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Filmmakers have often encouraged us to regard people with physical disabilities in terms of pity, awe, humor, or fearas "Others" who somehow deserve to be isolated from the rest of society. In this first history of the portrayal of physical disability in the movies, Martin Norden examines hundreds of Hollywood movies (and notable international ones), finds their place within mainstream society, and uncovers the movie industry's practices for maintaining the status quokeeping people with disabilities dependent and "in their place."
Norden offers a dazzling array of physically disabled characters who embody or break out of the stereotypes that have both influenced and been symptomatic of societys fluctuating relationship with its physically disabled minority. He shows us "sweet innocents" like Tiny Tim, "obsessive avengers" like Quasimodo, variations on the disabled veteran, and many others. He observes the arrival of a new set of stereotypes tied to the growth of science and technology in the 1970s and 1980s, and underscores movies like My Left Foot and The Waterdance that display a newfound sensitivity. Nordens in-depth knowledge of disability history makes for a particularly intelligent and sensitive approach to this long-overlooked issue in media studies.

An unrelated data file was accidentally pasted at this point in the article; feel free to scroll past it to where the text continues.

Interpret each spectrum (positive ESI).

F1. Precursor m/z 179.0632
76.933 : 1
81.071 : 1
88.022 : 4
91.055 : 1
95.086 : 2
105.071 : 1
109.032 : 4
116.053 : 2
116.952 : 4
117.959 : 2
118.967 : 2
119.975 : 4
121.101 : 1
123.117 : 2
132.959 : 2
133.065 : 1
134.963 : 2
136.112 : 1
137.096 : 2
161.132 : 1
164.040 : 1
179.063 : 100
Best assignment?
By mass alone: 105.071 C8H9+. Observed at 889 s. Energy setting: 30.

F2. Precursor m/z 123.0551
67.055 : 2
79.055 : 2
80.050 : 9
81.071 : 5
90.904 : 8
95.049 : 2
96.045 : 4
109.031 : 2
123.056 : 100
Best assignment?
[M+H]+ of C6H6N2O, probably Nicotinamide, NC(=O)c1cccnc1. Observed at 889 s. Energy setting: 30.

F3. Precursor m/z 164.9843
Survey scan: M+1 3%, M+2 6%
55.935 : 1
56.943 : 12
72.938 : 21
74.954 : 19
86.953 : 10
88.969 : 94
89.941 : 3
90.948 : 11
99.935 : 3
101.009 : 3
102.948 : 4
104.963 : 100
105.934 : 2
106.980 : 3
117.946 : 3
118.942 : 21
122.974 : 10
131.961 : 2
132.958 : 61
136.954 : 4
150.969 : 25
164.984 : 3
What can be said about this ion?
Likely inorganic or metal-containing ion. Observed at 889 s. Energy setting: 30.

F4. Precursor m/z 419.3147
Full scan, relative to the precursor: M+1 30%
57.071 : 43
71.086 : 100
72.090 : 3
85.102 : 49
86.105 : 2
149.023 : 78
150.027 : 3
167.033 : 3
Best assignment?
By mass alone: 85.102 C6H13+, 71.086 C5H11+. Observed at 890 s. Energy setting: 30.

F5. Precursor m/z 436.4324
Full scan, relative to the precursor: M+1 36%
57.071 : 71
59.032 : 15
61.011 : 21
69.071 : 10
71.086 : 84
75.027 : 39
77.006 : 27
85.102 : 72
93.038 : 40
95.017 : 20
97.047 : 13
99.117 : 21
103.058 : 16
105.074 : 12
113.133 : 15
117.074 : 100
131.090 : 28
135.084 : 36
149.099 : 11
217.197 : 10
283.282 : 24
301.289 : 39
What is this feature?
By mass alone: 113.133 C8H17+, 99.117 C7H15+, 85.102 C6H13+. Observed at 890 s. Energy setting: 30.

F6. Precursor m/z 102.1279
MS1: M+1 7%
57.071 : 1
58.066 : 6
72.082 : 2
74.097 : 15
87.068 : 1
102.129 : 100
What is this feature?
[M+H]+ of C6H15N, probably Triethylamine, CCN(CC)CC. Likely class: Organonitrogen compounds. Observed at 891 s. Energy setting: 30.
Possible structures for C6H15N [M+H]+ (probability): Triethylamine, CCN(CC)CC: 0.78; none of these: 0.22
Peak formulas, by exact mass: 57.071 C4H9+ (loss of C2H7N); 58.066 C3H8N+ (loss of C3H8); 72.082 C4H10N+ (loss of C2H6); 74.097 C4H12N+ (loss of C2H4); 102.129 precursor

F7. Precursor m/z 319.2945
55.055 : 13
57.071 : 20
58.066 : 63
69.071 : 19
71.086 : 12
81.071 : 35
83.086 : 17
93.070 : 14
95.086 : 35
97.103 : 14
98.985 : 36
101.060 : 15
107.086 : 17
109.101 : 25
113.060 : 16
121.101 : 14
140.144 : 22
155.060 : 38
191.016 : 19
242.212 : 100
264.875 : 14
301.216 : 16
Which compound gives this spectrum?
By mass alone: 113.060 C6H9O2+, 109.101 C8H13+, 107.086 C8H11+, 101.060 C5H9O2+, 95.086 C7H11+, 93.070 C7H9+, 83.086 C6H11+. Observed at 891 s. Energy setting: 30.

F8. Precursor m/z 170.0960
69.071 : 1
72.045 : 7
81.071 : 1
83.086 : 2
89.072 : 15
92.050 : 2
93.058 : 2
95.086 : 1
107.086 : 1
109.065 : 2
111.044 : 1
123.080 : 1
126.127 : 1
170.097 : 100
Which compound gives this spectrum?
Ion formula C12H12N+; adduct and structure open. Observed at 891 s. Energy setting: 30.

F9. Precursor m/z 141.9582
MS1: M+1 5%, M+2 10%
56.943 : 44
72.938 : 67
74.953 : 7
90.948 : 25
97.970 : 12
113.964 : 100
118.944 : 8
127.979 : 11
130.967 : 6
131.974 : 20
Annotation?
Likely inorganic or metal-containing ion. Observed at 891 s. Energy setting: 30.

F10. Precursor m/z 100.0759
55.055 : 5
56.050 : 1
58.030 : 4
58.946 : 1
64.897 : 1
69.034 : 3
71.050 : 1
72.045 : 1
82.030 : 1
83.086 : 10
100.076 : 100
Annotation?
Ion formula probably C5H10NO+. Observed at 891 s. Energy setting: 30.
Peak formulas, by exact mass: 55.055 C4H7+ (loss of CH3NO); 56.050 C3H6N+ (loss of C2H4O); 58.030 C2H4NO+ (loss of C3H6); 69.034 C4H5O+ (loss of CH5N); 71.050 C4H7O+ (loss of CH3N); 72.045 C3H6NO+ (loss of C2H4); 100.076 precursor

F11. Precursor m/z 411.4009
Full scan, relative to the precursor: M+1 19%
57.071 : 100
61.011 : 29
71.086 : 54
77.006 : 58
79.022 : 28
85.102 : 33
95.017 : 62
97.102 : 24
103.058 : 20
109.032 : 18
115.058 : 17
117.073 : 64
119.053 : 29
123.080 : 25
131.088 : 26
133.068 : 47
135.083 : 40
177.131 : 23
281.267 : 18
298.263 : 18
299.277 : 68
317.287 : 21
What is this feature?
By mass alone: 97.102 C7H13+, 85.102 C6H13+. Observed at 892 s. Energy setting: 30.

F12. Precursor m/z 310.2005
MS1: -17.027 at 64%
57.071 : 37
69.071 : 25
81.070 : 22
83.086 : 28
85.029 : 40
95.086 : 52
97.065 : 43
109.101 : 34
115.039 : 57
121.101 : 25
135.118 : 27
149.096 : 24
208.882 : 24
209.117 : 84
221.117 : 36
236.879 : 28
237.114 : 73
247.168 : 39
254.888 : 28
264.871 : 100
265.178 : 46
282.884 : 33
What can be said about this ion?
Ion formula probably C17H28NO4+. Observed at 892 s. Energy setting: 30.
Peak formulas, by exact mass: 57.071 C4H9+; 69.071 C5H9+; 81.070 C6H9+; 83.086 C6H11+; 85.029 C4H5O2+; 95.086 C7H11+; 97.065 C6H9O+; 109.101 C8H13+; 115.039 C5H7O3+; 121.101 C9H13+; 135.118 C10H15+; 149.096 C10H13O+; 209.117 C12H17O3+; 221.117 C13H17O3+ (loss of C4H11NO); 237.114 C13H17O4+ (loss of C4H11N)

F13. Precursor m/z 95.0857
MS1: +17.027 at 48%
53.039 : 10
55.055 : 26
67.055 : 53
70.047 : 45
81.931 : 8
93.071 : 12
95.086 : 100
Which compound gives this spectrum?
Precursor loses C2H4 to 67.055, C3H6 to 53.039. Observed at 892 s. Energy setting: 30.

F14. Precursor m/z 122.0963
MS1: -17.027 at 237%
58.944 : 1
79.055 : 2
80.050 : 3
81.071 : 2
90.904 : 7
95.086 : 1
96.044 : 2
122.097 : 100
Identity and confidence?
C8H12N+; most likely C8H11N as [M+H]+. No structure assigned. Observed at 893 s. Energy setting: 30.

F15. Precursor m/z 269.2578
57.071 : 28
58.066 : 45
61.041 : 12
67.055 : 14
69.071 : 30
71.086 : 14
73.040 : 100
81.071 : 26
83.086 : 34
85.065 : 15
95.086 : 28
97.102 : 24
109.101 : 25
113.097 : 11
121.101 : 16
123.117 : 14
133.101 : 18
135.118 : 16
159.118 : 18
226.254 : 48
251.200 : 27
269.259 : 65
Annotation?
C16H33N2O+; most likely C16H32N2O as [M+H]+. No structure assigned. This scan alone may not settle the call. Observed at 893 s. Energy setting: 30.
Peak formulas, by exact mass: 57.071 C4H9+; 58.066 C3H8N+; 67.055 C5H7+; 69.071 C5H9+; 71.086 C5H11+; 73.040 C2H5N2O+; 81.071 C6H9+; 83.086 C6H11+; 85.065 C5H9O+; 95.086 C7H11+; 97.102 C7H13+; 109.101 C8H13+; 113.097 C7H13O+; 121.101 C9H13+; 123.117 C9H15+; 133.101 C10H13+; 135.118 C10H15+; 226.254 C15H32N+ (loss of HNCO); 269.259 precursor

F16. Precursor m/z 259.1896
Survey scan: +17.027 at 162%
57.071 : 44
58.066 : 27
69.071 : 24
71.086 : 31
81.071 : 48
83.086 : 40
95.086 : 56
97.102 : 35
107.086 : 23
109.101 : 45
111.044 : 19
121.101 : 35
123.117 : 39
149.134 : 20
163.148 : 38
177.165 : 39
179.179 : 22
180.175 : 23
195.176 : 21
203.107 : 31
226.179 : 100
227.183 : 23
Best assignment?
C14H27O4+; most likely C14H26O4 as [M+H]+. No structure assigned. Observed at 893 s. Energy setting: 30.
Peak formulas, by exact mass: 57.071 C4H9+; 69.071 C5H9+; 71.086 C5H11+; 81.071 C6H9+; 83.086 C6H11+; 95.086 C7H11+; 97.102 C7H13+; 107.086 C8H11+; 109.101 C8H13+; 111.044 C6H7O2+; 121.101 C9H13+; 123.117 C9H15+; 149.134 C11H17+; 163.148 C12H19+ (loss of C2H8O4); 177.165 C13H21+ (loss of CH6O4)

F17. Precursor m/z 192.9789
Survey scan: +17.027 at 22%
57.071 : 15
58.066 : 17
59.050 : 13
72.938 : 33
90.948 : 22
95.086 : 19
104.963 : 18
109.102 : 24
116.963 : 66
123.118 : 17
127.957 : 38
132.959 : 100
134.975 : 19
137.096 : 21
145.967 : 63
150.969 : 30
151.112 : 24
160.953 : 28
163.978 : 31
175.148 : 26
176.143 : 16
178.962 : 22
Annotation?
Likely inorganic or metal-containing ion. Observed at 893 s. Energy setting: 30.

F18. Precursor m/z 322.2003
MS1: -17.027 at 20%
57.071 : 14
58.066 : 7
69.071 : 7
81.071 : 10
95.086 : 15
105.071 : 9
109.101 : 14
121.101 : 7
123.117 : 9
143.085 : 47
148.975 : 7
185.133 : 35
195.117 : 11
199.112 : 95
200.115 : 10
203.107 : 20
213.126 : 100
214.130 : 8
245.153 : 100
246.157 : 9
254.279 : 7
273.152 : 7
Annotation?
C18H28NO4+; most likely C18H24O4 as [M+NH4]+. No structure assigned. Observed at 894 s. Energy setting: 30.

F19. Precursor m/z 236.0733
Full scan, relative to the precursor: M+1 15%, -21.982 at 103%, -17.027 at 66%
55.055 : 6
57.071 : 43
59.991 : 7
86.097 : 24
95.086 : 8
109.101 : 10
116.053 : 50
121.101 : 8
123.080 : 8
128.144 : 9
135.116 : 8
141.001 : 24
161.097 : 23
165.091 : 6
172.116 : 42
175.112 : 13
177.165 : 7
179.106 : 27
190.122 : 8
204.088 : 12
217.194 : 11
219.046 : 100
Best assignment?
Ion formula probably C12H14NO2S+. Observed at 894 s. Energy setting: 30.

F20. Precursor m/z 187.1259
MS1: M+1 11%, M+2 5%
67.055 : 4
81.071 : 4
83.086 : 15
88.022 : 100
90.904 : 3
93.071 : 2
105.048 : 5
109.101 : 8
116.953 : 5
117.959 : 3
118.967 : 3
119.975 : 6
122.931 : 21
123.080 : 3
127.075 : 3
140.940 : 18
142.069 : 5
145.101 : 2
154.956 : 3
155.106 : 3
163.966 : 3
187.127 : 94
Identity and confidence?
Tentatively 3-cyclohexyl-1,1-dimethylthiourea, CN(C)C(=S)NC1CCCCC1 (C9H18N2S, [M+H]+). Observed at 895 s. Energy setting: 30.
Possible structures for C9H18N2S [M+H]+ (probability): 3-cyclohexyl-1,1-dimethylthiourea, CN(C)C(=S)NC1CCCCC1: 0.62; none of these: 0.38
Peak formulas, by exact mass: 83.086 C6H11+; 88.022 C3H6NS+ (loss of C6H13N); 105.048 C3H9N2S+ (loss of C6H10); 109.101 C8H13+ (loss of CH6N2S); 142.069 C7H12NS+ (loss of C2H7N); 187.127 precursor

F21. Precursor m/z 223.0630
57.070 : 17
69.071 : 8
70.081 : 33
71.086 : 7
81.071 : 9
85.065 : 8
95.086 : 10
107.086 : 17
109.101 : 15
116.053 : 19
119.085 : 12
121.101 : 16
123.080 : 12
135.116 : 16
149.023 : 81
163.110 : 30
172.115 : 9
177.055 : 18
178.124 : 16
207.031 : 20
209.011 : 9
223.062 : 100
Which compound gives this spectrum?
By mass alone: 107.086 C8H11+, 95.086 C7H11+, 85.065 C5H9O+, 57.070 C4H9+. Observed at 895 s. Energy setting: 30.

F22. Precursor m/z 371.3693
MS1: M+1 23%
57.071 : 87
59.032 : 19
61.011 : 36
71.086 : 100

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MARTIN F. NORDEN teaches film as a professor of communication at the University of Massachusetts, Amherst. He has co-authored Movies: A Language in Light and has written many articles on moving-image media.From Library Journal:
Norden (communication, Univ. of Massachusetts) analyzes the film industry's depiction of physically disabled characters from the era of silent films to the present. He criticizes several conceptual ap-proaches, including the tendency to present narratives from an able-bodied person's perspective, as in The Elephant Man (1980), which is drawn from the attending doctor's memoirs. Especially illuminating are discussions of how films portraying a disability are perceived by people with that disability. For instance, deaf people found the signing in Children of a Lesser God (1986) difficult to follow because of bad lighting and camera angles. Sensitive to the latest consensus about correct language regarding disabilities, and infused with an advocacy that some may find excessive, this heartfelt treatise provides an invaluable assessment and supersedes the pioneering Disability Drama in Television and Film (McFarland, 1988). Highly recommended for academic libraries and all larger film and disability collections.
Richard W. Grefrath, Univ. of Nevada Lib., Reno
Copyright 1994 Reed Business Information, Inc.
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Book Description Rutgers University Press, 1994. Hardcover. Condition: New. Never used!. Seller Inventory # P110813521033
Book Description Rutgers University Press, 1994. Condition: New. book. Seller Inventory # M0813521033